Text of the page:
A sweet journey through time
When you walk through Turin, among its boulevards and parks, you always feel the feeling of being in a city with a famous past. And there is another element that takes you back to an era of carriages and horses: it is the atmosphere that the cafes in the historic center of the late 19th century radiate where you can enjoy the typical Piedmontese delicacies, from chocolate-based cakes to gianduiotti. This season, we sit at the outdoor tables and lose a little charm and elegance in the interior of these rooms, where antique mirrors and wooden series, precious balls and satin wallpapers, sumptuous chandeliers and porcelain plates. But a stop (or even just a quick visit) is recommended more than ever. What example? Caffè Confetteria Al Bicerin in Piazza della Consolata dates back to 1763 and was the favorite of Camillo Benso Conte di Cavour: it is so called the house’s specialty, the hot drink based on coffee, chocolate and cream in syrup. Under the arcades of the stunning Via Po is the Caffè Gelateria Fiorio, which opened in 1780 and is “home” to the Savoy nobility, while in Piazza San Carlo you can stop at Caffè Torino, inaugurated in the early 20th century, where the city’s coat of arms (the lavish Caffè San Carlo, one of the meeting places for the intellectuals of Risorgimento, is still closed). One last useful address, along the Corso Vittorio Emanuele II, is Plattis: born in 1875, it is considered one of the most beautiful cafes in Turin and was, not surprisingly, very popular with Luigi Einaudi and Cesare Pavese.
Discover old and new cocktail bars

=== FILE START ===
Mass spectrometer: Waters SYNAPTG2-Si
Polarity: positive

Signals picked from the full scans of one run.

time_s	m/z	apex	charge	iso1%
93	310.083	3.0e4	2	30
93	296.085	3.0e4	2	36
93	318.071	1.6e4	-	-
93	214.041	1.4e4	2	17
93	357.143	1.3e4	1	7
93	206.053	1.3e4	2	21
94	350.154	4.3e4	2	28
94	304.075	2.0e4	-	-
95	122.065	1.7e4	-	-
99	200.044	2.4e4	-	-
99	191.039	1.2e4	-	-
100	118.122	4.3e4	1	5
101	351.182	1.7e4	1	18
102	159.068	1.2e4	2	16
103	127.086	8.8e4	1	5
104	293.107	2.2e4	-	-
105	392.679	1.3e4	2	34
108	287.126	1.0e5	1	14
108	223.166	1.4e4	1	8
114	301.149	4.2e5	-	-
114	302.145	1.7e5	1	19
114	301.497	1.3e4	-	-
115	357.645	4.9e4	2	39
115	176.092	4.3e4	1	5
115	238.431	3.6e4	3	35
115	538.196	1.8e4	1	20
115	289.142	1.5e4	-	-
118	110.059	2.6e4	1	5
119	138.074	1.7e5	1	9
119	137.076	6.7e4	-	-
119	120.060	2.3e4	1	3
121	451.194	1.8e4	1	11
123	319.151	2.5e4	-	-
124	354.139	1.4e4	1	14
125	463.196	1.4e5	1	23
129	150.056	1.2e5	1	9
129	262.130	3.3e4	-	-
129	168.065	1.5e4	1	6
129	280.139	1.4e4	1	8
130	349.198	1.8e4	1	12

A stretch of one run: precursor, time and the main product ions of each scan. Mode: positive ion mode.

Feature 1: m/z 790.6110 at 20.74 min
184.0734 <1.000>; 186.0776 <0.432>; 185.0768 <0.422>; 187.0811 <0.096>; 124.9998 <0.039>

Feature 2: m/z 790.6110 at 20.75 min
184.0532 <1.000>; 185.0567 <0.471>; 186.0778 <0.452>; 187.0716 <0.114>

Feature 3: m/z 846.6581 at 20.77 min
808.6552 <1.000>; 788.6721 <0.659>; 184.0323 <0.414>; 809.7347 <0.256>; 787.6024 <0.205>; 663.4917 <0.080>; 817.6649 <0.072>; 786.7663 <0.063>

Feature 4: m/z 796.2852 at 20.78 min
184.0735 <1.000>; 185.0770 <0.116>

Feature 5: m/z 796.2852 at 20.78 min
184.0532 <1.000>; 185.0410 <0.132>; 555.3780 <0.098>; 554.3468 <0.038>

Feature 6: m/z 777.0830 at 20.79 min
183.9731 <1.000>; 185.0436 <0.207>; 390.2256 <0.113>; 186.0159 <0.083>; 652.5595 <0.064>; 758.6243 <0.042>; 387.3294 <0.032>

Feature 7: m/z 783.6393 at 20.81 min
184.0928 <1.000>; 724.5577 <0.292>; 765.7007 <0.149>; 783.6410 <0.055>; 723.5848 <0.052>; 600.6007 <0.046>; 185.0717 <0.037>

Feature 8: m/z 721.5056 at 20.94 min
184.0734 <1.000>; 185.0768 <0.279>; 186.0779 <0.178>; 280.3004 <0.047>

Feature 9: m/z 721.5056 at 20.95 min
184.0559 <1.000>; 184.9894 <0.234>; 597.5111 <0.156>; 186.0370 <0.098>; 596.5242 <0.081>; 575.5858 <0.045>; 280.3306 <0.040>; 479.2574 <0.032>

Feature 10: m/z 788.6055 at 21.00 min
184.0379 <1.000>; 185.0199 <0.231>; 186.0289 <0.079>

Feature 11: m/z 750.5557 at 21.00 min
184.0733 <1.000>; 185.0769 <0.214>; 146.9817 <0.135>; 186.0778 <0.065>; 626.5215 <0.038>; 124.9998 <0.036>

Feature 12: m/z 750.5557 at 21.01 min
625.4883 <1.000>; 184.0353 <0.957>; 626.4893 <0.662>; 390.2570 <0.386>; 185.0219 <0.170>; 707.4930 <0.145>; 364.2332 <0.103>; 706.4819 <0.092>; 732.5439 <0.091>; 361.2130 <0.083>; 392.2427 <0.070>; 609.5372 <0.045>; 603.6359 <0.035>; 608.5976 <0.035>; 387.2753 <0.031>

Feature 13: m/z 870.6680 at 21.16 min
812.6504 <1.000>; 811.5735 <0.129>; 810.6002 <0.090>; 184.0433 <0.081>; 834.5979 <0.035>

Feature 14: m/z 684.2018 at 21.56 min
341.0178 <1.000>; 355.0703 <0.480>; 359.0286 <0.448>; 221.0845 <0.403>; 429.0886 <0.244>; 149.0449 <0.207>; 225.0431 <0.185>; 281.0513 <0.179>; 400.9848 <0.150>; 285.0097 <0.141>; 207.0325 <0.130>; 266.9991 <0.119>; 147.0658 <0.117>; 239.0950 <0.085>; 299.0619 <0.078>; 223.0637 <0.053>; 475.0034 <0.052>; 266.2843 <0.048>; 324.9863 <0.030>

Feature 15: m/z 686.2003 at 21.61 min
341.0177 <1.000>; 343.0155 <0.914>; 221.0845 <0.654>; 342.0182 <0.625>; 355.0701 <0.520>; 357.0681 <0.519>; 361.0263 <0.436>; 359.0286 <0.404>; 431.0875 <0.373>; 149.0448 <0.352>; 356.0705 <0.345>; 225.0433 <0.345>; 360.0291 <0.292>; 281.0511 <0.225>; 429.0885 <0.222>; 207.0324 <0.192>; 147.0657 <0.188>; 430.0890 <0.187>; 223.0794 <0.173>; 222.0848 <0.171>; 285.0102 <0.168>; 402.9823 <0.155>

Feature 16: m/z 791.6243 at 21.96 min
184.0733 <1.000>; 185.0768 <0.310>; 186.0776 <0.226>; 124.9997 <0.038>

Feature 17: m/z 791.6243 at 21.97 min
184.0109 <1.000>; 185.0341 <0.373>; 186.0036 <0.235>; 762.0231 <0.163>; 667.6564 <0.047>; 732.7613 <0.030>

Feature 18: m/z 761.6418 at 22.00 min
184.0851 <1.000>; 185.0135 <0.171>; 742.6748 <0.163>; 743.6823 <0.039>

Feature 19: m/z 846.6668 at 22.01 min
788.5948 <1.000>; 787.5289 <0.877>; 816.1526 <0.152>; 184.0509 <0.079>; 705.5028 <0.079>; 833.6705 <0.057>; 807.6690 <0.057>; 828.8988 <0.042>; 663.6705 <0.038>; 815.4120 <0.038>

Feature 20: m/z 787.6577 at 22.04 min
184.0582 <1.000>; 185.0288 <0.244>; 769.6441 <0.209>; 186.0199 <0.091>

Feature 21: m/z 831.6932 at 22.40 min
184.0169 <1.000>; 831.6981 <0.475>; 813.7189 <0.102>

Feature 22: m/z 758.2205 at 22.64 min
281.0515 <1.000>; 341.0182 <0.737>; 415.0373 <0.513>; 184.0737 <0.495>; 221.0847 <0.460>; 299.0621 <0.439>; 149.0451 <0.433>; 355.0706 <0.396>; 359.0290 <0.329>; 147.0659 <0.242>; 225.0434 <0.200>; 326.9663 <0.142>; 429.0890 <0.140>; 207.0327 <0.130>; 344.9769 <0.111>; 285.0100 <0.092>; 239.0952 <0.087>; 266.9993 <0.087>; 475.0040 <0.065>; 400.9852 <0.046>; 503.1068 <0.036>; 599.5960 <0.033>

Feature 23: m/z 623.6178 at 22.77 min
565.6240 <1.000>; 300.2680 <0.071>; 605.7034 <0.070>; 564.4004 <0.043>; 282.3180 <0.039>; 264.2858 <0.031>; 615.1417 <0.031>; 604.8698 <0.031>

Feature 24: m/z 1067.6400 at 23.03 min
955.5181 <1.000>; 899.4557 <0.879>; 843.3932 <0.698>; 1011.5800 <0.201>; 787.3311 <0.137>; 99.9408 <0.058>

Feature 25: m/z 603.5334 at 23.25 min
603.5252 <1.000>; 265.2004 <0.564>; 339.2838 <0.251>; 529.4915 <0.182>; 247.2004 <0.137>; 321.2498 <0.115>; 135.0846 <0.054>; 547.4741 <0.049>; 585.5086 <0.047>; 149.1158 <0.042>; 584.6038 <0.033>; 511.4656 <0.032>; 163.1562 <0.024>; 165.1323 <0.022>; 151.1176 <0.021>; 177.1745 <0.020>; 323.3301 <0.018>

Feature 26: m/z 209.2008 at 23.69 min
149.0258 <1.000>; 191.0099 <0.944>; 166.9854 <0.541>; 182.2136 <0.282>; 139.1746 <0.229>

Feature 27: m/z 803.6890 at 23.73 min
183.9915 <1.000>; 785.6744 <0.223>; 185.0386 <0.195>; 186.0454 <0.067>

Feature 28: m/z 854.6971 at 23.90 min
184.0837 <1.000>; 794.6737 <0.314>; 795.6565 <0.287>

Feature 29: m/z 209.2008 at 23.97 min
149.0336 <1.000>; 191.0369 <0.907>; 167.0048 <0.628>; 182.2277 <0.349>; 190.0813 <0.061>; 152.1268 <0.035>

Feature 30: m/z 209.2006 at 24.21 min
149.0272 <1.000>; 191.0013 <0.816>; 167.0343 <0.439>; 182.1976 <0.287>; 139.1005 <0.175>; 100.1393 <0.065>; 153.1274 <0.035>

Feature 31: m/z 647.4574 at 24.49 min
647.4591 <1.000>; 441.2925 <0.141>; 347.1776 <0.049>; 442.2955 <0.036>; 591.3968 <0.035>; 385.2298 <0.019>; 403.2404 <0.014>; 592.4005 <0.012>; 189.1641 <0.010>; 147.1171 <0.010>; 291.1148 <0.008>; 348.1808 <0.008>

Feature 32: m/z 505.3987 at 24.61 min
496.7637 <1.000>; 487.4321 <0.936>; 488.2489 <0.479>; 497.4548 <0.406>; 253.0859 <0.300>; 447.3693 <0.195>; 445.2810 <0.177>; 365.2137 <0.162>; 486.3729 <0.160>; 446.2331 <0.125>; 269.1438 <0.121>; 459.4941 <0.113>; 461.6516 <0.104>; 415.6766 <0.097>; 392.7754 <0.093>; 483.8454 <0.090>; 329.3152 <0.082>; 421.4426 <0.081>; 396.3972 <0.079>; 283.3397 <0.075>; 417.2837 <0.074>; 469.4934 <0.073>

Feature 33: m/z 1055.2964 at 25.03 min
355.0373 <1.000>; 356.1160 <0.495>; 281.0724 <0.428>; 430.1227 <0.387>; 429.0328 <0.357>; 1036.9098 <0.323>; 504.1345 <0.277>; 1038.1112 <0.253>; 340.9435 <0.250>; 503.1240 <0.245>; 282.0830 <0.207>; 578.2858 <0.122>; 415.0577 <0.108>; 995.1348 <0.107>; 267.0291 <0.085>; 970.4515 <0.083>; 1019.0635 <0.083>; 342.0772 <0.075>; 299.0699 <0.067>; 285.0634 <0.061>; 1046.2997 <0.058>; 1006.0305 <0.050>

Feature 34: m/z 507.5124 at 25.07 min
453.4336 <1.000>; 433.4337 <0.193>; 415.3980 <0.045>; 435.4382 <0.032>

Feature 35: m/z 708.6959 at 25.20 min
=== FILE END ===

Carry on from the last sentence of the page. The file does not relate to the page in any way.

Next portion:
In the main squares, along the Po but also (if not above all) in the districts that embrace and surround the historic city center: choosing the bar to enjoy a cocktail dinner in Turin can also be a very simple operation (due to the wide range of available) and dispersive. Better to get some kind of map to go without fail. At Affini, in the popular and very lively San Salvario district (a few minutes from Porta Nuova station), an aperitif becomes a gourmet experience and can be turned into a real tapas meal. You can drink everything except the specialty of the place are the suggestions that draw from the wide selection of vermouth. Not far away we also find D.One in via Baretti, another place that combines the tapas formula with the drink list and which is characterized by the interior walls with exposed bricks and the wooden and metal furniture. Less intimate, though very refined, and especially popular on weekend evenings, the Drogheria in Piazza Vittorio Veneto, one of the most famous places in Turin’s nightlife, combines a wide range of homemade cocktails with the option of à la carte dining. Mac Dog Social Club is of a completely different kind, a place available to members (as a cultural association) who reveal their special identity only when they enter (or rather leave) this Anglo-Saxon venue where live concerts serve as a contour to a wide range of cocktails inspired by the tradition of Italian blend and objects of continuous adaptation. Barz8, in Corso Moncalieri, on the east bank of the Po, is a place that deserves a mention for a simple reason: the cocktails are tailored to the customers’ taste, in a way tailored as its owner says, fishing from a selection of over 600 labels including liqueurs and spirits.